Here is a quick explanation about what does POP and IMAP mean and when should you use POP and when to use IMAP.
These days, everyone and their mother uses E-mail. It’s one modern technology that has totally transformed the way we communicate with each other. From the early days of Hotmail and Yahoo Mail, when Webmail used to look like something coded in Notepad and mailboxes were 5-10 MB tops, to the modern day Webmail services that can do almost everything (Chat, Voice Calling, Social Networking, video calling, to name a few) and have practically unlimited storage, E-mail surely has come a long way. But deep down, the core technologies that drive E-mail communication have remained more or less the same.
Although these days, majority of Email users login to their E-mail service providers’ webmail UI to handle E-mail communication, thanks to the increase in both the speed and stability of Internet connectivity, it wasn’t always the same. Back in the days, when a 28.8 or 56 Kbps Dial-up connection was all a normal person could afford, Email communication was mostly handled using Software known as Email Clients. To clarify, an Email client is a software that enables you to access your Email without having to open up your Webmail provider’s Email portal.
Now, these Email clients need to access our Email from the service providers’ mail servers in order to enable the users access to their Email. And this is where POP and IMAP come into play. They are protocols (a set of rules that govern how a particular system works) that define how E-mail clients interact with the E-mail providers’ servers. Heralded as two of the best known protocols of the TCP/IP stack, POP and IMAP enable power Email users to work with their Emails, the way they want to.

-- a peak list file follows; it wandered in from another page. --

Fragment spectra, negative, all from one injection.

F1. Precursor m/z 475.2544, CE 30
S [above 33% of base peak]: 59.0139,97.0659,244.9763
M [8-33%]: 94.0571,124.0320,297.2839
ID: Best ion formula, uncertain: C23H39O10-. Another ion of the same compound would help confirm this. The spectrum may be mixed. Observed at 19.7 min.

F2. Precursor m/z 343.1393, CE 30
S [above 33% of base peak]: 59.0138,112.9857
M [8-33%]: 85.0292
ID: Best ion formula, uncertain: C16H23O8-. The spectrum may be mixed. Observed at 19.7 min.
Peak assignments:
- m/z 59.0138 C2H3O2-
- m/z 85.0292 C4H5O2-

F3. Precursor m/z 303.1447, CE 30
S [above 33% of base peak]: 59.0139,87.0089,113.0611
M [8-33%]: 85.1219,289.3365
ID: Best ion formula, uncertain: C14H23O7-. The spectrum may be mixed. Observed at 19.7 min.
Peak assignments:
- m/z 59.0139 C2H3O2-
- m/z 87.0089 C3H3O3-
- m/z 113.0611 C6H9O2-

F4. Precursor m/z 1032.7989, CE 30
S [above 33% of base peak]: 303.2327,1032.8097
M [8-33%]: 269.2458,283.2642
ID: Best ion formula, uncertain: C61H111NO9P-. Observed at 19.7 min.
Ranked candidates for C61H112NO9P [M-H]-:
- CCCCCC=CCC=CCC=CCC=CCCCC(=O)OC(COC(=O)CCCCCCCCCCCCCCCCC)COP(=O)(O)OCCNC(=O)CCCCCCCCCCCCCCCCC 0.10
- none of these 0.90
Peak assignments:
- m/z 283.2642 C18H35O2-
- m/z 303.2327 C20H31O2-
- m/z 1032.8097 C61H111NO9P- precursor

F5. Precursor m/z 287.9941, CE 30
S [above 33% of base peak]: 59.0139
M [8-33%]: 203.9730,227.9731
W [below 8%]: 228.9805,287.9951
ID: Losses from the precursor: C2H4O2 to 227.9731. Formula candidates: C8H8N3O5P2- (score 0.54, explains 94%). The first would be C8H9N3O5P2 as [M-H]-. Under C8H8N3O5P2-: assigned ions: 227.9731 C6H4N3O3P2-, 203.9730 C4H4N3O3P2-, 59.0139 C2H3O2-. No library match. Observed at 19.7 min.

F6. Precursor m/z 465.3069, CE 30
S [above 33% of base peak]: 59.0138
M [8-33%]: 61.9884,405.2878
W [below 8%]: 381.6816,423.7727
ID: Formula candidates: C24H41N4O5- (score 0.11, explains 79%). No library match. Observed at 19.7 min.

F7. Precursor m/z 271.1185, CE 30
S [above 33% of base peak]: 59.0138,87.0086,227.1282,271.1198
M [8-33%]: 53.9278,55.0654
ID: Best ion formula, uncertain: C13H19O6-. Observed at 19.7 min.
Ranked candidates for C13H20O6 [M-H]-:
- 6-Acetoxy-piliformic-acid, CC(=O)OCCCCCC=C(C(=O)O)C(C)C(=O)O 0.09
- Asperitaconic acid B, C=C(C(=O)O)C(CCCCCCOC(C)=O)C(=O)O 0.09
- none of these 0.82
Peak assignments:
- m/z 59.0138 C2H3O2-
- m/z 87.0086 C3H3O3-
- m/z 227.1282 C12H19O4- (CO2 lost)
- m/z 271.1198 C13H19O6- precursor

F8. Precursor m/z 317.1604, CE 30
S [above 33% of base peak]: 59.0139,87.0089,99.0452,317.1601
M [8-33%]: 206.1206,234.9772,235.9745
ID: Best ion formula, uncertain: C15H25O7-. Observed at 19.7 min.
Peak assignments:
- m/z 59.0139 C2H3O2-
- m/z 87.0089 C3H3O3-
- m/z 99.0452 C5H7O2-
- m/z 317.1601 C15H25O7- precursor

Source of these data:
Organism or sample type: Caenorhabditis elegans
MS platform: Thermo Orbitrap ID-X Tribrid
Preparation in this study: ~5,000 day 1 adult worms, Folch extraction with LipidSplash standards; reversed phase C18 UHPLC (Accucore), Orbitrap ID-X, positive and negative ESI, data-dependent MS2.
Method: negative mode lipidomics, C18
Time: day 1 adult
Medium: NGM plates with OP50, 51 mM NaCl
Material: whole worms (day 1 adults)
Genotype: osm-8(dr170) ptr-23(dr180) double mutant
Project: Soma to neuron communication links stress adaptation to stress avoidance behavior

What is POP?
POP stands for Post Office Protocol. It’s been through many version revisions, with POP3 being the most recent one. The basic working of POP can be underlined as follows:
- E-mail client connects to remote webmail provider’s (Gmail, Yahoo etc.) mail server through user’s credentials (username & password).
- All email messages present on the server are fetched by the email client, and stored as New mail (unread) on the user’s machine.
- After all the messages have been downloaded to the user’s machine, the same are deleted from the email provider’s server (s) (this is optional).
- The email client disconnects itself from the remote server.
Thus, POP focuses on the fact that user should have access to all his/her E-mail locally, at all times.
What is IMAP?
IMAP is an acronym for Internet Message Access Protocol. It’s a more recent technology than POP, and somehow, a consequent development of the increasing speeds and reliabilities of modern day always on Internet Connectivity. IMAP, like POP too has been under a number of version revisions, with IMAP4 being the industry standard. The basic procedure that IMAP follows for dealing with email, can be sequentially described as follows:
- email client connects to remote webmail provider’s (Gmail, Yahoo etc.) mail server through user’s credentials (username & password).
- Instead of downloading the entire email (textual and graphic content, attachments etc.), only basic information (List of new emails, email headers etc.) is cached locally on the user’s machine.